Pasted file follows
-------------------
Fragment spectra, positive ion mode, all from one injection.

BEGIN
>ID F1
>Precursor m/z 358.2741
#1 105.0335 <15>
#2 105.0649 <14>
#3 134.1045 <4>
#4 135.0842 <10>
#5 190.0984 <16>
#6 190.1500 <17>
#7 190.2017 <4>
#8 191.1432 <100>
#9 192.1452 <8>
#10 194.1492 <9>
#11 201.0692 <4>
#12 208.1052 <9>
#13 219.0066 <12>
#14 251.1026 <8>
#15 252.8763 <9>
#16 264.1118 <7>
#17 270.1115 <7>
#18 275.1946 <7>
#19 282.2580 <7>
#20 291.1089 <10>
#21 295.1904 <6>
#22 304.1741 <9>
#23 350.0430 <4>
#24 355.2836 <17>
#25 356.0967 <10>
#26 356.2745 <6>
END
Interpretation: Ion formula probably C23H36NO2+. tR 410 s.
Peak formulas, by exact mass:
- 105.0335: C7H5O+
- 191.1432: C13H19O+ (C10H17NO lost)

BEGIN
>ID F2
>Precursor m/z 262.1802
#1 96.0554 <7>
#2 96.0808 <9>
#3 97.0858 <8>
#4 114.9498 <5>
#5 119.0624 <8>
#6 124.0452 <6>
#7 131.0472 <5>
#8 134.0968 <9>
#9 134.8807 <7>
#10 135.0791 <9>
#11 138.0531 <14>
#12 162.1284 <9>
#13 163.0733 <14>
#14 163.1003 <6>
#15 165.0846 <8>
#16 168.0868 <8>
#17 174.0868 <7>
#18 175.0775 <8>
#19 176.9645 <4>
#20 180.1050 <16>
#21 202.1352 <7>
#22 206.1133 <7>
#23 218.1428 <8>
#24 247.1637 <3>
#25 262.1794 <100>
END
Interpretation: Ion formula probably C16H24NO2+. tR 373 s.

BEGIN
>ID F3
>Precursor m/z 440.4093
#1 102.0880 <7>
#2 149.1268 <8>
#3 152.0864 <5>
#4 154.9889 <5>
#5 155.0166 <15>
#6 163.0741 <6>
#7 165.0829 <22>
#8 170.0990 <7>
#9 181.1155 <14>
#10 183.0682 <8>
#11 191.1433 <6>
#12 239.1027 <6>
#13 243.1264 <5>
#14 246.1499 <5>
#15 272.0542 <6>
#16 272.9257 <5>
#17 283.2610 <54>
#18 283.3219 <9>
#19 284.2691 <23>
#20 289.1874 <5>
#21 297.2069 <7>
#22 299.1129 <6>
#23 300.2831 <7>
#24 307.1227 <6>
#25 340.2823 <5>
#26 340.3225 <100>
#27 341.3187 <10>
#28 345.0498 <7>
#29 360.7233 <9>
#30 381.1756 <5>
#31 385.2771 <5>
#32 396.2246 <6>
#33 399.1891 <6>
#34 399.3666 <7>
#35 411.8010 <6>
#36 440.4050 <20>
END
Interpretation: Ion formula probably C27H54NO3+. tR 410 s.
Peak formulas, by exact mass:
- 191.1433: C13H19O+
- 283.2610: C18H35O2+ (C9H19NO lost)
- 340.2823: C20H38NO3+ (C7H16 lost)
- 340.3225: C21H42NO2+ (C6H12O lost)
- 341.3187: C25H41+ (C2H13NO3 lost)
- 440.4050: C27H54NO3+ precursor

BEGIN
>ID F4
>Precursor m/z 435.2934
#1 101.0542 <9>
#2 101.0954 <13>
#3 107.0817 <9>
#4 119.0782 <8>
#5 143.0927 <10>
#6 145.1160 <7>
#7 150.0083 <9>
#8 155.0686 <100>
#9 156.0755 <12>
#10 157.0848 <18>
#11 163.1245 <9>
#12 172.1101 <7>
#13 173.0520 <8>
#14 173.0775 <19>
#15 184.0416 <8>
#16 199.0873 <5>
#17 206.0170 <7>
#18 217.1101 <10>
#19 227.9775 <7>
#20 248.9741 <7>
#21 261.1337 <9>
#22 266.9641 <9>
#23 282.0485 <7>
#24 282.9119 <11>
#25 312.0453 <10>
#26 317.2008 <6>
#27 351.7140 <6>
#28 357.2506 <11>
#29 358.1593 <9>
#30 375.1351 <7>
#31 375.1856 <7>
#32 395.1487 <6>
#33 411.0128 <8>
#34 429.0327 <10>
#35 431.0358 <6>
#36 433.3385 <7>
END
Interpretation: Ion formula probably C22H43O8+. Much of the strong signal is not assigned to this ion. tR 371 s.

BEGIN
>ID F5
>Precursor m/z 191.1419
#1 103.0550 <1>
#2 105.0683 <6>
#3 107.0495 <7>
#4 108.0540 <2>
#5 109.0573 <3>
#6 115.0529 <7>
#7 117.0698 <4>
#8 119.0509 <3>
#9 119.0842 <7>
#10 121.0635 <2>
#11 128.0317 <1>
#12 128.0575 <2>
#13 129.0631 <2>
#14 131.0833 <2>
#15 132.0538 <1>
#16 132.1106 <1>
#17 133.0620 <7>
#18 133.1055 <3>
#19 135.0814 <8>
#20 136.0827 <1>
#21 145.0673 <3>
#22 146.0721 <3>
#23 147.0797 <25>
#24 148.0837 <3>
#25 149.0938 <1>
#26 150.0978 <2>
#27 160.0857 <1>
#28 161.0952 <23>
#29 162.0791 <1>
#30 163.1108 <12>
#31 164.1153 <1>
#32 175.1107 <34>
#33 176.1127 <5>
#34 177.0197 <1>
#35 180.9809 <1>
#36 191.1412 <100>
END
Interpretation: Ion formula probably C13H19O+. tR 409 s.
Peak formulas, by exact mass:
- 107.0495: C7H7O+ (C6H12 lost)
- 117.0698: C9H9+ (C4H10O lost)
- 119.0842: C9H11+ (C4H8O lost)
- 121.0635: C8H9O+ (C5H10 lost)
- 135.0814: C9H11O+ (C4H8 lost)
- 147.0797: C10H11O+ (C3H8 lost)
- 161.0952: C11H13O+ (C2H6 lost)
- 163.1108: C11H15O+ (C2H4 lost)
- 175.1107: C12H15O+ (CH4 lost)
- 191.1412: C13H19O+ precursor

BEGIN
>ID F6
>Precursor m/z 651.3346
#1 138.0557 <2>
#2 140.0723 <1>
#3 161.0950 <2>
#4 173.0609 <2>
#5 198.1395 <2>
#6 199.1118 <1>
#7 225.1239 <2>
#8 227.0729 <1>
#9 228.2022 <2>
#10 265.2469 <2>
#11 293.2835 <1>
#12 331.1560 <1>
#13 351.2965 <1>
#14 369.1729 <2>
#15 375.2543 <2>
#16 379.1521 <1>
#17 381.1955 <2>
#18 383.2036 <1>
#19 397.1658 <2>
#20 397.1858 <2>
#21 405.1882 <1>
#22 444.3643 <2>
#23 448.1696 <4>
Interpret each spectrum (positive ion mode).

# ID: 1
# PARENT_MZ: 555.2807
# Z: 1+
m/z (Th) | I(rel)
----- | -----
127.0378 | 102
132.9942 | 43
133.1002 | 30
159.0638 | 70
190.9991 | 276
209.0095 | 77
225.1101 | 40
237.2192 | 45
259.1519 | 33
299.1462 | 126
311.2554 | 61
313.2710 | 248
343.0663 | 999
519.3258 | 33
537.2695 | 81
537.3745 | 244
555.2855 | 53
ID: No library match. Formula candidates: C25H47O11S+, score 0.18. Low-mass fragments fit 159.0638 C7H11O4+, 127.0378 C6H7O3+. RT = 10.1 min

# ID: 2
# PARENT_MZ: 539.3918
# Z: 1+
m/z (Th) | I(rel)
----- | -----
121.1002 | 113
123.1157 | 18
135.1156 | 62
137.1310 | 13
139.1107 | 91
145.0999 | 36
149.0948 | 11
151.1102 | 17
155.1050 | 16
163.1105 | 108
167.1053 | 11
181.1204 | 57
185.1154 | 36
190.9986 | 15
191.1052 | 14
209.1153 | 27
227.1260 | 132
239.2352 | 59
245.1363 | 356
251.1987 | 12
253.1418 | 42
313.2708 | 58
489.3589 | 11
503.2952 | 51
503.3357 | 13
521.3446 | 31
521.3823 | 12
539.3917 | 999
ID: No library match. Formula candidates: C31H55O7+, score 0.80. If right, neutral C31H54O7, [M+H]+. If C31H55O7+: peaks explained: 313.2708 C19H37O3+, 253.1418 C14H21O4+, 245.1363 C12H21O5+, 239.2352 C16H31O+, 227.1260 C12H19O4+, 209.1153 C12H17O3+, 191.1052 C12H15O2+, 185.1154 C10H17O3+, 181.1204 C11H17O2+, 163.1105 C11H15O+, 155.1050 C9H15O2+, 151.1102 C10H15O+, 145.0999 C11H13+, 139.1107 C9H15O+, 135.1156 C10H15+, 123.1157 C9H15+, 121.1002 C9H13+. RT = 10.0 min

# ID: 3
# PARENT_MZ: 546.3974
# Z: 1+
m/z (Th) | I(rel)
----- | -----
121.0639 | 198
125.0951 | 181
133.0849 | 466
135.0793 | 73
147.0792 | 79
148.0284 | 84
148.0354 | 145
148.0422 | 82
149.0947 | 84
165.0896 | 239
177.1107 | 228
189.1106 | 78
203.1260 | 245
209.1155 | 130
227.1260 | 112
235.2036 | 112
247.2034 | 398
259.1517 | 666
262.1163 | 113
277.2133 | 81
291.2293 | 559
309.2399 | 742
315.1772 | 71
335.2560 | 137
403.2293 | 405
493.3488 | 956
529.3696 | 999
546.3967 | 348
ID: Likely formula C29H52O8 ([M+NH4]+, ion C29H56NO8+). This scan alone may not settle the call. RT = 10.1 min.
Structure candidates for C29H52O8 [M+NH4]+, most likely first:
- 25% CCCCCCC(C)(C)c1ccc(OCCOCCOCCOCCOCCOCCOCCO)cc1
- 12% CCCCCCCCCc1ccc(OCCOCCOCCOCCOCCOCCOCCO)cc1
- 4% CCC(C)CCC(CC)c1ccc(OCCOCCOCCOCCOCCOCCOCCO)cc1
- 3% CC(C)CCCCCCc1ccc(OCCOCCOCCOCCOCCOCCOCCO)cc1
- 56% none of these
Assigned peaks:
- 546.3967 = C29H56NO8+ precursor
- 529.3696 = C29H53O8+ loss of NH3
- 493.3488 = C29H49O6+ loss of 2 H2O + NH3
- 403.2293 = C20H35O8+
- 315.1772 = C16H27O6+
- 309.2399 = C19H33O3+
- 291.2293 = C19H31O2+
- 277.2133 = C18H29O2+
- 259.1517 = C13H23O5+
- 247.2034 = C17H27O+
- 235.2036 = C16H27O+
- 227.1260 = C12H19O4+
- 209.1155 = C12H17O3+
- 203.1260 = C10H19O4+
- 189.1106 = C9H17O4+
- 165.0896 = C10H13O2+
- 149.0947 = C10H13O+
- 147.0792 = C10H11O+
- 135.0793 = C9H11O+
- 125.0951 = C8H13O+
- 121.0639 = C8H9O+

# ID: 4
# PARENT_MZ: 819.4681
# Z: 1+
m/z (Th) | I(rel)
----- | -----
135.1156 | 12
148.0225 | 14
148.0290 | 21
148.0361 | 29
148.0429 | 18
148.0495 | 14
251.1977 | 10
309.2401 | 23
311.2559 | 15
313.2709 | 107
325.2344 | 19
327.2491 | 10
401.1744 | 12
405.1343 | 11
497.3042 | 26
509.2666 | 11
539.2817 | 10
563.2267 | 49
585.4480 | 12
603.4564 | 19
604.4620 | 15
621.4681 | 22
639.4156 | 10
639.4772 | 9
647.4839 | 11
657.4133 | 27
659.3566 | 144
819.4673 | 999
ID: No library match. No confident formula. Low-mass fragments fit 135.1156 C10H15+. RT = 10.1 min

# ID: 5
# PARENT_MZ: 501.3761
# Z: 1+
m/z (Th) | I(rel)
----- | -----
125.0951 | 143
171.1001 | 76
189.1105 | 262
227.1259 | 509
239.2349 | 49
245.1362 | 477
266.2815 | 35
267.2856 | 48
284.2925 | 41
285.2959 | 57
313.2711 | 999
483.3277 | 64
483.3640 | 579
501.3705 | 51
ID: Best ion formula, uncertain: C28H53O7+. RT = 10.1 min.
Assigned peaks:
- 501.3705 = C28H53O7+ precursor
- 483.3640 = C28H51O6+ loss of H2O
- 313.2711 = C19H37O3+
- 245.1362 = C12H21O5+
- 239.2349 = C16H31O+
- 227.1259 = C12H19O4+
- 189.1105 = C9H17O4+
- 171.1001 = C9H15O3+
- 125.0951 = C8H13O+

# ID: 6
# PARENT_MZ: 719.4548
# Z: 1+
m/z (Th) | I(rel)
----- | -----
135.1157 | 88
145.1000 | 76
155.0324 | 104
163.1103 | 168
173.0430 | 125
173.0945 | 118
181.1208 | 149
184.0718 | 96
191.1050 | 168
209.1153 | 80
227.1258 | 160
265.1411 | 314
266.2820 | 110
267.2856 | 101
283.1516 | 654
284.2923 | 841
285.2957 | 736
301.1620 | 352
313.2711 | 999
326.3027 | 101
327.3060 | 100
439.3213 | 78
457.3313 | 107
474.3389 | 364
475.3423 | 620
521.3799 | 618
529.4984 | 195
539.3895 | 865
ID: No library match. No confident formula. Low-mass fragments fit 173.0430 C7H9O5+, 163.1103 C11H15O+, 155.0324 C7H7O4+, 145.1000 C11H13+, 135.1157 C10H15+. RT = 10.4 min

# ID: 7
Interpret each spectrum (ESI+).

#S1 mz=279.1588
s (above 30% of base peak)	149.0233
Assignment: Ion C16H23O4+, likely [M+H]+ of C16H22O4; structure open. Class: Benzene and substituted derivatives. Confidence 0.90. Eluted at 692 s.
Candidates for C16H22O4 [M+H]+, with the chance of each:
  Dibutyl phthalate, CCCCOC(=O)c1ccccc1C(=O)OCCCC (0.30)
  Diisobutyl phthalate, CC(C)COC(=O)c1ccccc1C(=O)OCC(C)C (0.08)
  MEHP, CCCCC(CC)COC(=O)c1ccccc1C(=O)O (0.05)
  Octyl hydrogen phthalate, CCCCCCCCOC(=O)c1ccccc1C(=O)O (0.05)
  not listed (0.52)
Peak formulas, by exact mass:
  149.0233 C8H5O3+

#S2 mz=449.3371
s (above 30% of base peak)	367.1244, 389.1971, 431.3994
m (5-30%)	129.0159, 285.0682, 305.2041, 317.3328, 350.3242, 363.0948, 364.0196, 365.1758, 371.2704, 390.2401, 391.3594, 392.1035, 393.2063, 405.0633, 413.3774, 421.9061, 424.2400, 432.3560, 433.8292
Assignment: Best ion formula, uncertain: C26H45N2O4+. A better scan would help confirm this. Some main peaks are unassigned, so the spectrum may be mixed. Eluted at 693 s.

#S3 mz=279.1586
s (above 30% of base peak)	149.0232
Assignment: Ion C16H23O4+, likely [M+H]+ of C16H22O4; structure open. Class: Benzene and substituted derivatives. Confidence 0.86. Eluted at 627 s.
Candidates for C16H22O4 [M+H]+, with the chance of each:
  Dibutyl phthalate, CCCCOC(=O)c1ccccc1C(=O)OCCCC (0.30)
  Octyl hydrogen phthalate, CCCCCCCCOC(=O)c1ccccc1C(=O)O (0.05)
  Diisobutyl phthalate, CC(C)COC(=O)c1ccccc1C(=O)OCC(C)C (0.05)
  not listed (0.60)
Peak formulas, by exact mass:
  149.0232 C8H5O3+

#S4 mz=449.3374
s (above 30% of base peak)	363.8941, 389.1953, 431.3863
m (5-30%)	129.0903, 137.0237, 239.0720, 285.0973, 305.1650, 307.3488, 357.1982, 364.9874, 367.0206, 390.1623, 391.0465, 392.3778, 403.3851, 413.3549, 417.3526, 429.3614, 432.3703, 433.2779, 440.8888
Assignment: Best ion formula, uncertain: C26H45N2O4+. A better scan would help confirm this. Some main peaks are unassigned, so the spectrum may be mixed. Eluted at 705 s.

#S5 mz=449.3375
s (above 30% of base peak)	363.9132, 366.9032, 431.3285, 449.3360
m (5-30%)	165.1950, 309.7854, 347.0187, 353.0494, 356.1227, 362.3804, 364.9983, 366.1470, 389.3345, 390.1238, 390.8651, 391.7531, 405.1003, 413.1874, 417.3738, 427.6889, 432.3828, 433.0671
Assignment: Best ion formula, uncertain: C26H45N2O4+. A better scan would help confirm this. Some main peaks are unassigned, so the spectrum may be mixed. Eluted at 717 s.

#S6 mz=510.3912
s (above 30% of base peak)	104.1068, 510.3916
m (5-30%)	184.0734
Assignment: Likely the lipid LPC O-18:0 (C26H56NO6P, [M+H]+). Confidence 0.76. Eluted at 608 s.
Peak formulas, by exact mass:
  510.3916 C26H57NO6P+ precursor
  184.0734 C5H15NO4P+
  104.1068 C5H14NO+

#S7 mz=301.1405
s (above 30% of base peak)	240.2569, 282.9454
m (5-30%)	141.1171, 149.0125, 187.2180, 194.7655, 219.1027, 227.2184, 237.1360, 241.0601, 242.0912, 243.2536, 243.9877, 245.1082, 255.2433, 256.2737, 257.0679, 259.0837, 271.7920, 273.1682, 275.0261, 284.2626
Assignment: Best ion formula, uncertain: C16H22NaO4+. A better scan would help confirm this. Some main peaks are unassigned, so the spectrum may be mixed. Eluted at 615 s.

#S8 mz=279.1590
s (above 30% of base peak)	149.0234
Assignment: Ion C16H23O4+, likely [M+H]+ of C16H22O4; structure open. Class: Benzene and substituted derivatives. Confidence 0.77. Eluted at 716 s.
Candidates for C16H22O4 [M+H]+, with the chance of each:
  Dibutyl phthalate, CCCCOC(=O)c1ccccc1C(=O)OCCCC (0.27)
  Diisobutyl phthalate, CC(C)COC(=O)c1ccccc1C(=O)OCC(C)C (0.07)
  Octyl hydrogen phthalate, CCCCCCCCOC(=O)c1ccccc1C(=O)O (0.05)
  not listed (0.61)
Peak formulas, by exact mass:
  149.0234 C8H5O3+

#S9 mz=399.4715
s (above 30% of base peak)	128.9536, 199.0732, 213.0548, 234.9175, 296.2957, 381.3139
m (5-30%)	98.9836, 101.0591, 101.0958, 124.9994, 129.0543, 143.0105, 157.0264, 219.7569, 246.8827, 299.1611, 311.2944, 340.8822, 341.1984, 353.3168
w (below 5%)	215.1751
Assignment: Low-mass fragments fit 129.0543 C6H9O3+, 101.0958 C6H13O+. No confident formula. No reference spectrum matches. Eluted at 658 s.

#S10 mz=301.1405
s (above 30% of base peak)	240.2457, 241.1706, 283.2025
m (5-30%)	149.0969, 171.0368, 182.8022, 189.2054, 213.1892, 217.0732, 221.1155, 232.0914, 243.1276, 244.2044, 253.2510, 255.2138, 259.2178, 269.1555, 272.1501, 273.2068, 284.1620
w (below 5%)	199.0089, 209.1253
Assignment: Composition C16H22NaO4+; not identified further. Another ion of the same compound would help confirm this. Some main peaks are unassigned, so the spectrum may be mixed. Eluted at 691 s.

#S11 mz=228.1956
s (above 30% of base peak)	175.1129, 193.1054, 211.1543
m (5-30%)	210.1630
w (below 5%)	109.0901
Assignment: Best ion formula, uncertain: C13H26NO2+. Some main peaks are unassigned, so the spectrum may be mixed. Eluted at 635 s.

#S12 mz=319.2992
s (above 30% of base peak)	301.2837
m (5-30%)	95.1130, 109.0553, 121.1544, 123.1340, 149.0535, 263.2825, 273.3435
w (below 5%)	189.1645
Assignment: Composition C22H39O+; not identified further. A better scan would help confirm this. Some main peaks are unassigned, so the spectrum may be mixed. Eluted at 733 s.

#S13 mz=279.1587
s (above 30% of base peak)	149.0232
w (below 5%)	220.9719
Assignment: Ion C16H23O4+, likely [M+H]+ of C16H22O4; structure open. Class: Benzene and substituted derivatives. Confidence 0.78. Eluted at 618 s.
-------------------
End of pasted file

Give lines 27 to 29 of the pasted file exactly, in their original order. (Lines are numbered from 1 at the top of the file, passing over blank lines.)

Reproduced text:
#23 350.0430 <4>
#24 355.2836 <17>
#25 356.0967 <10>